David Roberts, Chief New York Critic
After a successful run at the Public’s Newman Theater earlier this year, “Sea Wall / A Life” by Simon Stephens and Nick Payne opened at Broadway’s Hudson Theatre on August 8th, 2019. Both are haunting and unforgettable plays, each performed by a brilliant actor. In Simon Stephens’ “Sea Wall,” Tom Sturridge portrays Alex, a photographer on a holiday with his wife Helen and their eight-year-old daughter Lucy at Helen’s father Arthur’s house in the eastern suburbs of Toulon in a town called Carquerraine in the south of France. In Nick Payne’s “A Life,” Jake Gyllenhaal depicts Abe, a music producer with a baby on the way and a father’s life hanging in the balance.
Neither monologue is linear which makes it difficult for the actors to convey a sense of continuity in their performances. The stories move quickly from present to past and back again. There are more than one setting in each play and the moods in each monologue shift mercilessly without warning. In this incarnation of “Sea Wall / A Life,” Tom Sturridge masters this feat with consummate skill. One can see his thinking outpacing his speaking as he tries to make sense of what befalls him and his family while his wife shops locally, his daughter plays by the sea, and his father-in-law relaxes and reads by her side.
Two major differences in the scripts determine the style and impact of the performances. Because playwright Stephens gives his characters names and more developed traits, Tom Sturridge can dig deeply into each character’s development and it is also easier for the actor to develop the non-linear exposition and plot development. And because playwright Payne juxtaposes pathos with humor, Jake Gyllenhaal can exercise his comedic flair in his monologue delivery from the first line, “When she tells me she might be pregnant I’m in the middle of roasting a chicken.” Unfortunately, it is easy to lose the sense of pathos when an actor hands over emotional control of delivery to the audience early on in a performance.
Under Carrie Cracknell’s astute direction, both actors mine the depths of the scripts given them with a consummate authenticity and rhetorical strength. Logos, pathos, and ethos collide in their telling of two tragic stories of love, family, strength, disappointment, and the vicissitudes of birth, life, and death. The characters in these two short plays and their universal conflicts resonate powerfully with audience members and the connections of the rich plot these conflicts develop to the self and the other are riveting.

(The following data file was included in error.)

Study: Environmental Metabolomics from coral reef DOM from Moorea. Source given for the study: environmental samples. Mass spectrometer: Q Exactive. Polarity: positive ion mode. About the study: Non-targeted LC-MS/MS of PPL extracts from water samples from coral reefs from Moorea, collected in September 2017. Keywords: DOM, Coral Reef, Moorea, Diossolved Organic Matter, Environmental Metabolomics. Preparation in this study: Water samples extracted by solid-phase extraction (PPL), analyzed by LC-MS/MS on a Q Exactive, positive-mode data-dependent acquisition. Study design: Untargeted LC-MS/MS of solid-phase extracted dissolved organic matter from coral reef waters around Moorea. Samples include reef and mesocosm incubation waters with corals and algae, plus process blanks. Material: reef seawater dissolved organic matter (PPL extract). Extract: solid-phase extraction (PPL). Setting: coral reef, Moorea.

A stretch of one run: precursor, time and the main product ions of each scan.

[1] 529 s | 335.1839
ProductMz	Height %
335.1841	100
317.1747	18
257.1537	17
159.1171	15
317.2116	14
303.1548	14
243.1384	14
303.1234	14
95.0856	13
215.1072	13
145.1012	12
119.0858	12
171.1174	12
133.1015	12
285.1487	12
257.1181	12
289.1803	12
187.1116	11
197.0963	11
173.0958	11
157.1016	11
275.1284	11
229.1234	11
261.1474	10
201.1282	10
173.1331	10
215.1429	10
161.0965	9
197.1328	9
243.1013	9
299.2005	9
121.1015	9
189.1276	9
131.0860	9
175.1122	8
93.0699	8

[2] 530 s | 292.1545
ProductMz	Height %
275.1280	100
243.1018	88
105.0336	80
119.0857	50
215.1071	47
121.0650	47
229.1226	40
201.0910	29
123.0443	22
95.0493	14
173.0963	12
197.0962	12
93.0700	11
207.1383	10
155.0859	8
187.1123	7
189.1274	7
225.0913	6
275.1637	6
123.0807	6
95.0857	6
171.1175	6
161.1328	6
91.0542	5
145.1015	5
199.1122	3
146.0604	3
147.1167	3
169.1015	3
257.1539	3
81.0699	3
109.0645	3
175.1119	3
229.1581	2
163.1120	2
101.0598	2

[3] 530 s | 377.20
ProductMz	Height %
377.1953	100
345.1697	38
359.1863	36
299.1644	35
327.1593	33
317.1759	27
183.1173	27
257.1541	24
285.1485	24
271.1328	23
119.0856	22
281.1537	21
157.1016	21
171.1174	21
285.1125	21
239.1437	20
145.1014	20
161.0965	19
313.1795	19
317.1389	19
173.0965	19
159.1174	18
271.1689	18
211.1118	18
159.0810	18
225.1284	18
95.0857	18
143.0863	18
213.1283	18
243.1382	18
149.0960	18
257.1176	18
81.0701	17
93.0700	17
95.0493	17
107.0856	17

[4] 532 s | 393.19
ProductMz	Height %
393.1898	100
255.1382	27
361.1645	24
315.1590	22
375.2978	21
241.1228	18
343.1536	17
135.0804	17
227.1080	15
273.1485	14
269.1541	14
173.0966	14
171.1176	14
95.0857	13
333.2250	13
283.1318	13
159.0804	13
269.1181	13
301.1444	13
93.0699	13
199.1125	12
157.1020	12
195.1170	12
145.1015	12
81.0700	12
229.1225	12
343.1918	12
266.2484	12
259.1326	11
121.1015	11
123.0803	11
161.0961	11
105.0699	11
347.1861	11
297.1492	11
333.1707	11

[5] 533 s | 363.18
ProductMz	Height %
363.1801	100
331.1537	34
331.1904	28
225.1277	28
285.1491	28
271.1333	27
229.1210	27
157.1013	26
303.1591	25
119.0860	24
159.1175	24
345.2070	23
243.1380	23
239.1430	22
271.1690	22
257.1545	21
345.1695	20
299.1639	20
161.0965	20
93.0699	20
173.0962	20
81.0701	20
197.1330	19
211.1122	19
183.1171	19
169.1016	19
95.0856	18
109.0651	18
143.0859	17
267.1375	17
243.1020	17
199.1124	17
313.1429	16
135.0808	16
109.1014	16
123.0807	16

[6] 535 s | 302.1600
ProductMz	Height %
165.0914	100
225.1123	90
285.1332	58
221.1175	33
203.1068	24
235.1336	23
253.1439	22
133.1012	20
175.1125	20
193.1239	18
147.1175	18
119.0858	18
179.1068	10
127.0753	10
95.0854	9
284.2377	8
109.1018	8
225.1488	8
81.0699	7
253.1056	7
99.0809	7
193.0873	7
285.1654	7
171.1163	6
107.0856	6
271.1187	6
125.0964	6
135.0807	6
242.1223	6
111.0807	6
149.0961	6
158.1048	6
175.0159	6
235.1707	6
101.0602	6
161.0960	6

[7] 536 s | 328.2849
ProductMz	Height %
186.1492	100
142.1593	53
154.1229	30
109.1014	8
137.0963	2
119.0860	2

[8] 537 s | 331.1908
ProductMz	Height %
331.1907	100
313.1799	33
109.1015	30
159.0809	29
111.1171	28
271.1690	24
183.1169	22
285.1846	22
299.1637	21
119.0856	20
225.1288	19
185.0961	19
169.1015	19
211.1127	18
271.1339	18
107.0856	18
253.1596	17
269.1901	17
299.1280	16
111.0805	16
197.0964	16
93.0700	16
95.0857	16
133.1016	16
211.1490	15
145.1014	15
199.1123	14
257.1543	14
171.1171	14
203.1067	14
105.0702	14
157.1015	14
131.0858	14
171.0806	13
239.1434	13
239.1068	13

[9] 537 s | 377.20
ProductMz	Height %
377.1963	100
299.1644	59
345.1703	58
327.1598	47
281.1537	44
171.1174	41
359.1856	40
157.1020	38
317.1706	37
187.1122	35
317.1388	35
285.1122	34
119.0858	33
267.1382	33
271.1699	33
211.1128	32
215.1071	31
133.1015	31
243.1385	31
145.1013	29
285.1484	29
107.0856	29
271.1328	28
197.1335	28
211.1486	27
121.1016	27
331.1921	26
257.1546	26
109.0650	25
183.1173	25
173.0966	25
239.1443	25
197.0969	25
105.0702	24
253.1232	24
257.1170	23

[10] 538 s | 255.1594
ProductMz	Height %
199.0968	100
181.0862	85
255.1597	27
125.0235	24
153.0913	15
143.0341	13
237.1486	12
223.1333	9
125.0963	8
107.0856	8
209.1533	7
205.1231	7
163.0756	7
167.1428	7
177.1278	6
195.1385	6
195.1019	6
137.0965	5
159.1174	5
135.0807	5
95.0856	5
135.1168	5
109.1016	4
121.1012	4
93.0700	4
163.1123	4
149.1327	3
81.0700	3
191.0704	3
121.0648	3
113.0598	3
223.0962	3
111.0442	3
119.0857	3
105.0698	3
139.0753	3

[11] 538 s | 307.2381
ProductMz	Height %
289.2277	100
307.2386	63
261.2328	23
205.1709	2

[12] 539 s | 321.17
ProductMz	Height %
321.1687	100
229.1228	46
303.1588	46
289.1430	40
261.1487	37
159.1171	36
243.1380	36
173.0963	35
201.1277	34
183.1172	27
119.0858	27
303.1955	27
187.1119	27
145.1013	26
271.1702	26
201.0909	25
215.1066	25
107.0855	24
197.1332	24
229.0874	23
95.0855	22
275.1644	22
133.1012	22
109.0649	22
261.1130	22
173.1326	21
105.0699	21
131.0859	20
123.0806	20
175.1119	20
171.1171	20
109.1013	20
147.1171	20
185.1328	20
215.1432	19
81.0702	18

Laura Jellinek’s expansive two-level scenic design and Guy Hoare’s moody and ominous lighting design enhance the actors’ interpretations of the plays. Projections have been added to the Broadway production which do nothing to add to the sense of the universality of the monologues. The work of the two actors is enough to portray the necessary pervasiveness of the themes without visual sleight-of-hand.
The themes of the two short plays are so congruent and the conflicts of the two protagonists so parallel, it often seems to be one co-authored play in two acts. Each actor delivers compelling performances that bring his character to a level of believability and authenticity rarely achieved in solo performances. It is not difficult to believe that these are the stories of the actors themselves performed for the audience as their gifts of catharsis and redemption.
SEA WALL / A LIFE
“Sea Wall / A Life” features Jake Gyllenhaal and Tom Sturridge.
The creative team for “Sea Wall / A Life” includes Laura Jellinek (scenic design), Kaye Voyce, and Christopher Peterson (costume design), Guy Hoare (lighting design), Daniel Kluger (sound design), Luke Halls (projection design), and Stuart Earl (original music).
“Sea Wall / A Life” runs at the Hudson Theatre ((141 West 44th Street) through Sunday September 29, 2019. Tickets are on sale by visiting www.seawallalife.com, www.hudsonbroadway.com, or by calling 855-801-5876. Running time is 1 hour and 45 minutes including a 15-minute intermission.
Photo: Tom Sturridge in “Sea Wall.” Credit: Richard Hubert Smith.